Filter removes white blood cells or leukocytes to reduce the risk of transfusion-related reactions
White blood cells are key to our immune system. They help us fight infection and are often commonly referred to as soldiers protecting our body from invading bugs. However, in transfusion medicine, white blood cells are no heroes. In fact, during our manufacturing process, we take extra measures to take them out of our blood products.
This is a close up of the leukoreduction filters after the blood has passed through.
The removal of the white blood cells delivers several benefits to patients receiving transfusions. Firstly, they are less likely to have a fever after their transfusion. They are also less likely to make antibodies against transfused donor cells, and so future platelet transfusion will remain effective. White blood cells may also harbour infectious disease agents such as cytomegalovirus (CMV). By removing them we reduce the risk of infection.
So how do we remove white blood cells from the blood products we distribute to hospitals?
We use a simple filtration system! Just like a sieve but a very specialized one.
Following collection, whole blood is sent to our manufacturing sites. Here whole blood is processed into various components: red blood cell concentrates, platelet concentrates and plasma. A key step in the process is to pass the blood through a specialized filter that removes white blood cells or leukocytes, and we call this leukoreduction.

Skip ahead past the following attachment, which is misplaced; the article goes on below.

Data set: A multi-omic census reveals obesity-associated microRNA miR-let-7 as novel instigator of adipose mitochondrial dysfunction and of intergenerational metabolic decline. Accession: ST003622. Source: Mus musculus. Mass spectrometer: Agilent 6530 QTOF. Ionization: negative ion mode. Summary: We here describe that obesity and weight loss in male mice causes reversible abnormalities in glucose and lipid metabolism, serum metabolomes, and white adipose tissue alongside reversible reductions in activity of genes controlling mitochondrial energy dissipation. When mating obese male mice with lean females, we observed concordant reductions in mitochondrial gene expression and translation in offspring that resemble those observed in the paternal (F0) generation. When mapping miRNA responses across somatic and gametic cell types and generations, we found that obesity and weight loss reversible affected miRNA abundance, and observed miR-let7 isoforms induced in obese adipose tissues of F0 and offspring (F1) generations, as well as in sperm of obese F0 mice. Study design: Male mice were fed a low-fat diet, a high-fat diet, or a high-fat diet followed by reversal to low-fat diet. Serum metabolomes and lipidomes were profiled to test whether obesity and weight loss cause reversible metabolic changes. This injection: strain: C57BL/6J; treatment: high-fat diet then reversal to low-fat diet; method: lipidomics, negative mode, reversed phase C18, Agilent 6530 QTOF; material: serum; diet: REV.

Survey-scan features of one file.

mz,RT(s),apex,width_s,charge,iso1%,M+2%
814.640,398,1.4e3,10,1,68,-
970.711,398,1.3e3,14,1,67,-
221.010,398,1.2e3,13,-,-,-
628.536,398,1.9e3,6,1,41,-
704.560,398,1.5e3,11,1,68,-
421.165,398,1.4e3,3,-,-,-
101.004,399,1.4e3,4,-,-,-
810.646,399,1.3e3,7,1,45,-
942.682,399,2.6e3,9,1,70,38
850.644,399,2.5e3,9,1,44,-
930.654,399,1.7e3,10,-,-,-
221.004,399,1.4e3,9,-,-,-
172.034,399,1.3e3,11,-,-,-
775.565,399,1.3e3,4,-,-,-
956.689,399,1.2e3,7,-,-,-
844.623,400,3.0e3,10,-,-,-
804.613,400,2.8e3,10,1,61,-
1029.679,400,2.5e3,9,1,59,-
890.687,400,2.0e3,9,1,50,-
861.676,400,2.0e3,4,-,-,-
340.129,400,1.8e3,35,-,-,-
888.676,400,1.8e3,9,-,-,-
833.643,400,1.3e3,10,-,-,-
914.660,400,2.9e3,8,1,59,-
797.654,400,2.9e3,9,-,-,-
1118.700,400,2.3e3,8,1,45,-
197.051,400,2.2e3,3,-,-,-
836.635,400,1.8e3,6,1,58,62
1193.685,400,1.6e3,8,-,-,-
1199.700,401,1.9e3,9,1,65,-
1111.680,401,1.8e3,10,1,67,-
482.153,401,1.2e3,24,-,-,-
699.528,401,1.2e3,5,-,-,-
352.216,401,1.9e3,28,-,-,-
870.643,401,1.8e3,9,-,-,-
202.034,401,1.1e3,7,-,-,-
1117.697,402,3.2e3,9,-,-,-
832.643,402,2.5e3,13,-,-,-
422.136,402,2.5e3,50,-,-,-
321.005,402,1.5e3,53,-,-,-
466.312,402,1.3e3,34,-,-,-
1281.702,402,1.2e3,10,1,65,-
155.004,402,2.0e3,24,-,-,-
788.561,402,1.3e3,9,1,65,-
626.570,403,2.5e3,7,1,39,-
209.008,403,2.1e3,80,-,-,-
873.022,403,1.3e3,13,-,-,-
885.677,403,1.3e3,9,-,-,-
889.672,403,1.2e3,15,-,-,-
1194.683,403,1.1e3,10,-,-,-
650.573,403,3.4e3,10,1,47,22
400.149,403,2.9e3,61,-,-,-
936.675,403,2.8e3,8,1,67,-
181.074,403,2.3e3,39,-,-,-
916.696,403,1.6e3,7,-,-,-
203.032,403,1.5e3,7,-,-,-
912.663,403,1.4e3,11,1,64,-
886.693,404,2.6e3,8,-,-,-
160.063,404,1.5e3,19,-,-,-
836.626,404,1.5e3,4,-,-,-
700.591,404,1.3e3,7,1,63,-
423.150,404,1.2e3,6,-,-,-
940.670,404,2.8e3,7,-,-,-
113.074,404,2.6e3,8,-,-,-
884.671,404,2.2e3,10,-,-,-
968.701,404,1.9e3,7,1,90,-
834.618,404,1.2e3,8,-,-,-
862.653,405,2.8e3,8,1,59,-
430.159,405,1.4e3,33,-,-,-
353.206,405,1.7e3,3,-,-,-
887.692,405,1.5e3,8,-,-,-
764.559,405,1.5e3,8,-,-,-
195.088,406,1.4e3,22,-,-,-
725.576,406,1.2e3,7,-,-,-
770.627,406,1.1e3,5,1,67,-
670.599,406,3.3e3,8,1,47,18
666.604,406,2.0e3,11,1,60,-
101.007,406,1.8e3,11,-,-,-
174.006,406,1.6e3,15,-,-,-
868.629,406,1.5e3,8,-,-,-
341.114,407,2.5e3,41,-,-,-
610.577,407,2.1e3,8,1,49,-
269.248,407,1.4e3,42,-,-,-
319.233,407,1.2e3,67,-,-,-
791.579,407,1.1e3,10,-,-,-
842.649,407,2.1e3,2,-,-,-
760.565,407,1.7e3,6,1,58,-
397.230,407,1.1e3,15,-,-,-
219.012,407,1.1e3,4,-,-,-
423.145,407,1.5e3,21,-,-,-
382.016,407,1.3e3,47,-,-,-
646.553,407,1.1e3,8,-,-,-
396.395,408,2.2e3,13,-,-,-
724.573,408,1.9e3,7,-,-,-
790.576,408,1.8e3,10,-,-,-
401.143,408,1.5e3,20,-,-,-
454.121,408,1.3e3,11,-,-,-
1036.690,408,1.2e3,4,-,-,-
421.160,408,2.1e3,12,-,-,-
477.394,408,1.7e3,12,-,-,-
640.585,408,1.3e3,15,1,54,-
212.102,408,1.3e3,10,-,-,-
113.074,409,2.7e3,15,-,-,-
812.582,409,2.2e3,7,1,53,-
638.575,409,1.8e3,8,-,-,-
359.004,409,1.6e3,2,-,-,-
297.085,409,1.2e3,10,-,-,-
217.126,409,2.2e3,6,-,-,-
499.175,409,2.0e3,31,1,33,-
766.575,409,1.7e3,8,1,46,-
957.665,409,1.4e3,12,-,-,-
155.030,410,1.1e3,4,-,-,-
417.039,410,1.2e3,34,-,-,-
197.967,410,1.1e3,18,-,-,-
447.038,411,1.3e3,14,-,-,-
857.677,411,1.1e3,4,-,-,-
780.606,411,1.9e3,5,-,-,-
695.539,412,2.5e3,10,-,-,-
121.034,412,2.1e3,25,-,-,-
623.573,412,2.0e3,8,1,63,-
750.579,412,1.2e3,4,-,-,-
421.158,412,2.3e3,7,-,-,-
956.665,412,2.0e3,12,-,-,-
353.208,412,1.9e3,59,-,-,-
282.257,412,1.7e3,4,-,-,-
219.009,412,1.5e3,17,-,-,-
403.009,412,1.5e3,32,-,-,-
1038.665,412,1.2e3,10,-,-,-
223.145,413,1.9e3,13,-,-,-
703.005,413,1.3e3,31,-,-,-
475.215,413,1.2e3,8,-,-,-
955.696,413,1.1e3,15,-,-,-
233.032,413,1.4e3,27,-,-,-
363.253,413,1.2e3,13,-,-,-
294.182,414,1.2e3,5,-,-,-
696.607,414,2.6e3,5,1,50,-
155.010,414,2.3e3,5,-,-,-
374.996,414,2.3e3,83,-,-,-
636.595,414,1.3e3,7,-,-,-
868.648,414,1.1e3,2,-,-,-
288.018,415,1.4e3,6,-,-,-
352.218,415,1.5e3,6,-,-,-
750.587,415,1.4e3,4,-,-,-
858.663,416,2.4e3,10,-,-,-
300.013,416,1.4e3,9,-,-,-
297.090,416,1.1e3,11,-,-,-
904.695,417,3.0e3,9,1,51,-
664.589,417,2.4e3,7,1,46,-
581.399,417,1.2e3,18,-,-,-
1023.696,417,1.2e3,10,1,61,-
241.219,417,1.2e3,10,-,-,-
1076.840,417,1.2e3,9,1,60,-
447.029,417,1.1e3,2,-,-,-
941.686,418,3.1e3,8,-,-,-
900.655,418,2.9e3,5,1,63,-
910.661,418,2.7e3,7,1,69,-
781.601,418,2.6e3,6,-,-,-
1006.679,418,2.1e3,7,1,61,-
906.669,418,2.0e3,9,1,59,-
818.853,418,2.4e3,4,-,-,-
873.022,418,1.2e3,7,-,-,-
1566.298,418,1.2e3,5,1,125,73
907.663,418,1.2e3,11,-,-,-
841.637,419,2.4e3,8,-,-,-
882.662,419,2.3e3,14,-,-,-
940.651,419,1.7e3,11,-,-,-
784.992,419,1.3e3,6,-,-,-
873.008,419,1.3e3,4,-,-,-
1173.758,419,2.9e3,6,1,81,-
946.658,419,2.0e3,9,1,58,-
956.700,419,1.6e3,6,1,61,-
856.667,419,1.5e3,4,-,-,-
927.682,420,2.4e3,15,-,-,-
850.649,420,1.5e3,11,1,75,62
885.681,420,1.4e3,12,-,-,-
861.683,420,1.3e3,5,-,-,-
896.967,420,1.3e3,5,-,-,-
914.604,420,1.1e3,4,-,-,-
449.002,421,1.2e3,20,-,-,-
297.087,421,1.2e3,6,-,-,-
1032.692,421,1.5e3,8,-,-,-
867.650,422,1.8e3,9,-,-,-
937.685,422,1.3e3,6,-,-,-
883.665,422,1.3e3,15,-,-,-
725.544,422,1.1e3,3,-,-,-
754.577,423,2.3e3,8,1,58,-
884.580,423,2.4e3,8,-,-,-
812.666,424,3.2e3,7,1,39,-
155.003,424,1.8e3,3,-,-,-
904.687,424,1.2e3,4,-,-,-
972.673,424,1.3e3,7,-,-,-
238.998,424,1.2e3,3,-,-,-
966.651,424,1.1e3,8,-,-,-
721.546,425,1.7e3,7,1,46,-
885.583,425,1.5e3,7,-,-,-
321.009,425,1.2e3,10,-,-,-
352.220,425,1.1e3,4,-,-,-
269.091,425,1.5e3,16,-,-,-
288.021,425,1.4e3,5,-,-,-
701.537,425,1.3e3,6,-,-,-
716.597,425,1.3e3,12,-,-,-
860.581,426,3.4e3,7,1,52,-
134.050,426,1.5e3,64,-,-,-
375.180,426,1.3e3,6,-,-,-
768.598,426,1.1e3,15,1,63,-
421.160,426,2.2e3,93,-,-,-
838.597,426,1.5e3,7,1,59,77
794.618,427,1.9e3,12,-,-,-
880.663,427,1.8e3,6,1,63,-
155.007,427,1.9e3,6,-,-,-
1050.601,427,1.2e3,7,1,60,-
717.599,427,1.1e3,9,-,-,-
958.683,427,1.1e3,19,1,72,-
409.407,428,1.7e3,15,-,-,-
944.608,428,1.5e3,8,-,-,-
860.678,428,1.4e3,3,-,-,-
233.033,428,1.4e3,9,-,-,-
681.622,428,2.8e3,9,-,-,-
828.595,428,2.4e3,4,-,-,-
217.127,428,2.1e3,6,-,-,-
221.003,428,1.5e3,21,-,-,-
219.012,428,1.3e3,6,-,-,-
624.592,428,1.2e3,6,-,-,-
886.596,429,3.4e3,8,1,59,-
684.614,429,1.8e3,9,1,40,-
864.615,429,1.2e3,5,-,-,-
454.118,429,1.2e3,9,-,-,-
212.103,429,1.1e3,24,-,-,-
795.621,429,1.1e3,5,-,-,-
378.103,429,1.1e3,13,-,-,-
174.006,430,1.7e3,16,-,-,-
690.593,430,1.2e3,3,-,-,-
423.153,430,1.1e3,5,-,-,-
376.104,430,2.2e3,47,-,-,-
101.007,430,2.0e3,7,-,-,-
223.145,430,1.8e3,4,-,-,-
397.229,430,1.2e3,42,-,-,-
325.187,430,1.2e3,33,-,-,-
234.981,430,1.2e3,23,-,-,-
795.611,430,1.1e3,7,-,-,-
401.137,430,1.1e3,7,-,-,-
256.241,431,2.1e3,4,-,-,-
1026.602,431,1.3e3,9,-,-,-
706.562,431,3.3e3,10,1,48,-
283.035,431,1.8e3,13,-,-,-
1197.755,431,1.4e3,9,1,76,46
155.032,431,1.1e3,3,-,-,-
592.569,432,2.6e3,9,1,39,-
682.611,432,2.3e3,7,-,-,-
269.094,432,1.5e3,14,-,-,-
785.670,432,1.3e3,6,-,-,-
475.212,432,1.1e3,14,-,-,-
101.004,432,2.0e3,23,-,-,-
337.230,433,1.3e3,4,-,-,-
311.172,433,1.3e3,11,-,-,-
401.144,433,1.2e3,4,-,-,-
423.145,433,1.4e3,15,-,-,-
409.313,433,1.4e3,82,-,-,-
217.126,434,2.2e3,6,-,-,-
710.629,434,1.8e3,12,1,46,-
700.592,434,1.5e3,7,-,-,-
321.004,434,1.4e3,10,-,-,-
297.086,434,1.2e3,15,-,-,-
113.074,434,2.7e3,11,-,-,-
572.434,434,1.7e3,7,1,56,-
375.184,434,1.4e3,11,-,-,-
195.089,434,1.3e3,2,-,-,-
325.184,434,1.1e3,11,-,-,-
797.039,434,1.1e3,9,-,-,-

During our manufacturing process, blood is suspended so that it flows through the leukoreduction filter. Thank you, gravity! The leukoreduction filter traps the white blood cells and is discarded. The red blood cells and other important blood components collect in a new bag (at the bottom).
Today’s technology allows removal of more than 99.99 per cent of donor leukocytes. We perform quality control tests on some of our products to make sure our leukoreduction procedure meets the specifications and delivers safe products.
Canadian Blood Services implemented leukoreduction for the production of its red blood cells and platelets components in the late 1990s.
Related research supported by the Centre for Innovation:
Is Cytomegalovirus Testing of Blood Products Still Needed for Hematopoietic Stem Cell Transplant Recipients in the Era of Universal Leukoreduction?
Natasha Kekre, Melanie Tokessy, Ranjeeta Mallick, Sheryl McDiarmid, Lothar Huebsch, Christopher Bredeson, David Allan, Jason Tay, Alan Tinmouth, Dawn Sheppard
Biology of Blood and Marrow Transplantation, 2013, Volume 19, Issue 12, Pages 1719-1724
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Through discovery, development and applied research, Canadian Blood Services drives world-class innovation in blood transfusion, cellular therapy and transplantation—bringing clarity and insight to an increasingly complex healthcare future. Our dedicated research team and extended network of partners engage in exploratory and applied research to create new knowledge, inform and enhance best practices, contribute to the development of new services and technologies, and build capacity through training and collaboration. Find out more about our research impact.
The opinions reflected in this post are those of the author and do not necessarily reflect the opinions of Canadian Blood Services nor do they reflect the views of Health Canada or any other funding agency.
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